December 28, 2006

Snakes and snake festival

Nagpanchami is a very important Hindu festival and is celebrated on the fifth day of the moonlit-fortnight in the month of July /August. This is the time when serpents invariably come out of their holes that get inundated with rain-water to seek shelter in gardens and many times in houses. It is celebrated with more fervour especially in the rural areas. On that day women and children visit snake-pits and worship the snakes residing there by performing invocative prayer and offering milk and honey to the snakes. In urban areas where snake pits are rare, clay images of the deity are worshipped. Even snake-charmers carry captive snakes from door to door to enable city house-wives to worship the deity.

Right from the beginning of mankind, Sun and Snake have been invoked with prayers and ritual worship in most of the countries. In India even before the Vedic times, the tradition of snake-worship was in vogue.

In ancient India, there lived a clan by the name of "NAGAS" whose culture was highly developed. The Indus Valley civilization of 3000 B.C. gives ample proof of the popularity of snake-worship amongst the Nagas before the Aryans came. After the Naga culture got incorporated into Hinduism, the Indo-Aryans themselves accepted many of the snake deities of the Nagas in their pantheon and some of them even enjoyed a pride of place in the Puranic Hinduism. The prominent Cobra snakes mentioned in the Puranas are Anant, Vasuki, Shesh, Padma, Kanwal, Karkotak, Kalia, Aswatar, Takshak, Sankhpal, Dhritarashtra and Pingal.

The thousand-headed Sheshnag who symbolises Eternity, is the couch of Lord Vishnu. It is here that the Lord reclines between the time of the dissolution of one Universe and creation of another. Hindus believe in the immortality of the snake because of its habit of sloughing its skin. As such Eternity in Hinduism is often represented by a serpent eating its own tail.

It is an age-old religious belief that serpents are loved and blessed by Lord Shiva. May be that’s the reason Shiva always wears them as ornamentation around his neck. Most of the festivals that fall in the month of July/Aug are celebrated in honour of Lord Shiva. Along with Him Snakes too are worshipped. Live cobras or their pictures are revered and religious rights are performed to seek their good will.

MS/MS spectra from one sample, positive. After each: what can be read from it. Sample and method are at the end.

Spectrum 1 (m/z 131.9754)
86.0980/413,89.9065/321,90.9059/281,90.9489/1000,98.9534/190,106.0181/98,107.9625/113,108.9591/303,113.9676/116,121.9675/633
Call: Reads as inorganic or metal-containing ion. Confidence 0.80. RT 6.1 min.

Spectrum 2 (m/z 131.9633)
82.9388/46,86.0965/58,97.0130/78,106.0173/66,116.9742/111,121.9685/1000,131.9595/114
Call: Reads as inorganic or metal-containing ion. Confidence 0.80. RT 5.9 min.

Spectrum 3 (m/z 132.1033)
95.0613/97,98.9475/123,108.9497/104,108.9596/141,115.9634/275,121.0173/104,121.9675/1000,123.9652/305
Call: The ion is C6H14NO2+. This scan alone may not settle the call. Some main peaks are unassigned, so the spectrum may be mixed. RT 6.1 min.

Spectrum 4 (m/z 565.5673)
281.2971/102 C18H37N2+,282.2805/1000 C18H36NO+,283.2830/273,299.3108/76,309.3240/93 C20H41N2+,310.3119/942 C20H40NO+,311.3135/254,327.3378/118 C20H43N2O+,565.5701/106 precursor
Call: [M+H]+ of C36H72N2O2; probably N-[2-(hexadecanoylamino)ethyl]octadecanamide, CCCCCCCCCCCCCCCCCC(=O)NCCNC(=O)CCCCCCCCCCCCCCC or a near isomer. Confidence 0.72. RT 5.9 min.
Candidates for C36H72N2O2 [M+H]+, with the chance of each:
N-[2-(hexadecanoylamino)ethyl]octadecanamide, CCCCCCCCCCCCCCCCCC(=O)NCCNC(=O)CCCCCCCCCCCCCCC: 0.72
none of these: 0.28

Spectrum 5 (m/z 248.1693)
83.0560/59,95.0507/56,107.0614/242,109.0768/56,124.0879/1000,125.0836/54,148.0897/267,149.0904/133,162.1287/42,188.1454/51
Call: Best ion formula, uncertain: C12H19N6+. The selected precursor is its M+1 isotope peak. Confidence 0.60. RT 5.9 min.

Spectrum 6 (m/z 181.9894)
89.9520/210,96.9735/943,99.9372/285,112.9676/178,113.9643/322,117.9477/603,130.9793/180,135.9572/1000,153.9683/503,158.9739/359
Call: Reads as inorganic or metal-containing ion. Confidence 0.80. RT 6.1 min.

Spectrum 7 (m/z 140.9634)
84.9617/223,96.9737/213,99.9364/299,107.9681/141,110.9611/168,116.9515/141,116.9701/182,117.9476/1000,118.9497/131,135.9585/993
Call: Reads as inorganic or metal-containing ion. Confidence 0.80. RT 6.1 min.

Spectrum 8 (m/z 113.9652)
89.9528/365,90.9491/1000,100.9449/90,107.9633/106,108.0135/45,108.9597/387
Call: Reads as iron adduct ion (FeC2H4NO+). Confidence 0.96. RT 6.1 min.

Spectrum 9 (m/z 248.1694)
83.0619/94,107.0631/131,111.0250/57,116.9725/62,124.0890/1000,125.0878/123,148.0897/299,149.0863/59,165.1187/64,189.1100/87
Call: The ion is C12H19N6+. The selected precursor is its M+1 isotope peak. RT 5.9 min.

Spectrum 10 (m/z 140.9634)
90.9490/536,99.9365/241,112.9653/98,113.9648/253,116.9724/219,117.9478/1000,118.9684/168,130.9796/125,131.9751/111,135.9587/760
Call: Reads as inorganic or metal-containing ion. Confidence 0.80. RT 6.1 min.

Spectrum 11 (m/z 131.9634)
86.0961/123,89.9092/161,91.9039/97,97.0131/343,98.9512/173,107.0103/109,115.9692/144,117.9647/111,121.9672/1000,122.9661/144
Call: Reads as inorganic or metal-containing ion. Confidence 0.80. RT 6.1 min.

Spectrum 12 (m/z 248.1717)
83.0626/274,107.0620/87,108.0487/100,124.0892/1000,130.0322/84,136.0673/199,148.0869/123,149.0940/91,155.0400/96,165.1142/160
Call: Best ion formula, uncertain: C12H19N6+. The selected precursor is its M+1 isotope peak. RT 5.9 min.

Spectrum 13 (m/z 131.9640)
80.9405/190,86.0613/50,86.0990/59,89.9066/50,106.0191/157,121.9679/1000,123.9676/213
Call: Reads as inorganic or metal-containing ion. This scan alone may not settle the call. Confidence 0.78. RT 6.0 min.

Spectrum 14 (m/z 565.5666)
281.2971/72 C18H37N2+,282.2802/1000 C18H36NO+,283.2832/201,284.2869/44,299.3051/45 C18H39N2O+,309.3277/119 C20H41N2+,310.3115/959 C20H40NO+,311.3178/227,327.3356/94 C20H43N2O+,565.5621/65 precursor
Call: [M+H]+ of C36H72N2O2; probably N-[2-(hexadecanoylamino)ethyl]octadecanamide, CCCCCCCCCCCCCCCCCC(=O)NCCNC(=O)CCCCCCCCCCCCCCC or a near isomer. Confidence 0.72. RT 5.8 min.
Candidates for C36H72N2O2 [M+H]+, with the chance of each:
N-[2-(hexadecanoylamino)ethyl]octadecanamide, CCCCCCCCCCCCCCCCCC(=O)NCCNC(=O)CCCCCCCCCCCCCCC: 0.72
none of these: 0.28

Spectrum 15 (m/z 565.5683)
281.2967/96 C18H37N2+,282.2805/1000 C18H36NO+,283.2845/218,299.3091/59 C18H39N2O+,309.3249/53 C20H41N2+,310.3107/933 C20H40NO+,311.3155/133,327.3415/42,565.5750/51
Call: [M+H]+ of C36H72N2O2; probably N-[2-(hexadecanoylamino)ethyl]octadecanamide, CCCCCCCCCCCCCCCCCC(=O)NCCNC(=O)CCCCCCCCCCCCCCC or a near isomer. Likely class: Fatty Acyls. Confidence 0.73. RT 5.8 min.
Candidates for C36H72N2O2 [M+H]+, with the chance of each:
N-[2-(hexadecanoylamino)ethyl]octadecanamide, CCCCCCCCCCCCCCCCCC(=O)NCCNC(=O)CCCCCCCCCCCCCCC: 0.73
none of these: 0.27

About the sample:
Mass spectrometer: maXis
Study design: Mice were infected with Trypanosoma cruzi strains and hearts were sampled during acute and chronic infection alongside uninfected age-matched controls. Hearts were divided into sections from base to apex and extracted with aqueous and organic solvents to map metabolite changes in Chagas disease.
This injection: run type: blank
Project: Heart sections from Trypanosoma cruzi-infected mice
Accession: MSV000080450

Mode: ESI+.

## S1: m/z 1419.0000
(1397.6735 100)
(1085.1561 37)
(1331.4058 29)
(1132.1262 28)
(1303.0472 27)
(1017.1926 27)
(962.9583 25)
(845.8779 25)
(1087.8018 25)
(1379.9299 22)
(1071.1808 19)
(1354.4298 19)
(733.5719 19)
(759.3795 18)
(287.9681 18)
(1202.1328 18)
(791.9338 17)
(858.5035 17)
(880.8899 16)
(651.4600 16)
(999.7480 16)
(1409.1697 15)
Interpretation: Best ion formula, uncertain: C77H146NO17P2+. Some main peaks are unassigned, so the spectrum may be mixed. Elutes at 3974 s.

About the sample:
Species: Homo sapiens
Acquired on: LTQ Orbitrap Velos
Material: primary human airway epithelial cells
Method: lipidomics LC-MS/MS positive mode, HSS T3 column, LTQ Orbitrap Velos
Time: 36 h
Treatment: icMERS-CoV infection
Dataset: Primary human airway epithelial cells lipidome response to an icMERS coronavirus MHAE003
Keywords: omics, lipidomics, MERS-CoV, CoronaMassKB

December 23, 2006

Varna System

It is difficult to trace out when the caste system entered into the life of Hindus and how and why there occurred confusion between the Varna System and the caste creation. In fact in the Vedic era, there existed no such division and discrimination among the people.

In the later Vedic period, the Varna system showed its signs of appearance with the classification of Brahmin. The word Brahmin was not used out of any sense of respect. Devas were called kavi and also Brahman but not as Brahmin. The word Brahmin was out of place in the composition of Kavis. They came to be related to rituals and were called the Vedagya Brahmins. It was they who first created distinction in their ranks for financial gains in performance of rituals. This discrimination was based on professional competition. The Kavis began to challenge this discrimination since its very inception. They voiced their grave concern over it.

In the beginning of Rg Veda period, the word Brahman was used but it did not indicate any Varna. Then the word Rajanya followed it. The use of this word Rajanya indicates that even in the later Vedic period the word Kshatriya was not known. The word Rajanya was used in context of a divine power or the power of governance of the king or any other power. During those days, there existed two types of political orders. One based on Kingship and based on power of ganas or other type of peoples rule. Rajanya was used for kings and other ruling powers or even for a powerful person. It was never used in context of caste.

It can therefore be safely concluded that the caste was never known to exist in the Vedic era.

(to be contd)

December 05, 2006


OM is the symbol of essence of Hinduism. It denotes oneness with the Supreme, the amalgamation of the physical being with the spiritual. It is the most holy syllable, the first sound of the Almighty - the sound from which materializes each and every other sound, be it of music or of language.

In the Upanishads this sacrosanct syllable appears as a mystic sound, regarded by scriptures as the very basis of every other sacred mantra. It is the sound not only of beginning but also of termination. The past, present and future are all included in this one sound. The syllable OM also represents the TRIMURTI (triad) of Brahma, Vishnu and Shiva.

Shiva's drum produced this sound and because of it came the notes of the octave, for ex., SA, RI, GA, MA, PA, DHA, NI. By this sound Shiva created and recreated the universe. OM is also the sound form of Atman.

The Upanishads state that everything, existent and non- existent, can be comprehended by uttering the sacred syllable of OM. Meditation on OM gratifies every need and ultimately leads to salvation. Nearly all the prayers and recitals of sacred passages are prefixed by the sound of OM.

Musically, it is also held that the term OM or AUM is made up by three base notes ' A ' 'U' 'M' or the basic 'SA' 'PA' of the fundamental scale and again Sa (the base note) of the immediately higher scale. When says these notes in continuity, all the basic notes from SA to NI are heard. Similarly when one pronounces AUM correctly, all the basic sounds also echo. It is the traditional way of clearing all the obstacles in the vocal chord to make one chant the hymns correctly. Their unison makes one not only sound resonating but also is essential for chanting a Mantra (Incantation) properly. All the Vedic Mantras have 'OM' or' AUM' as the first word.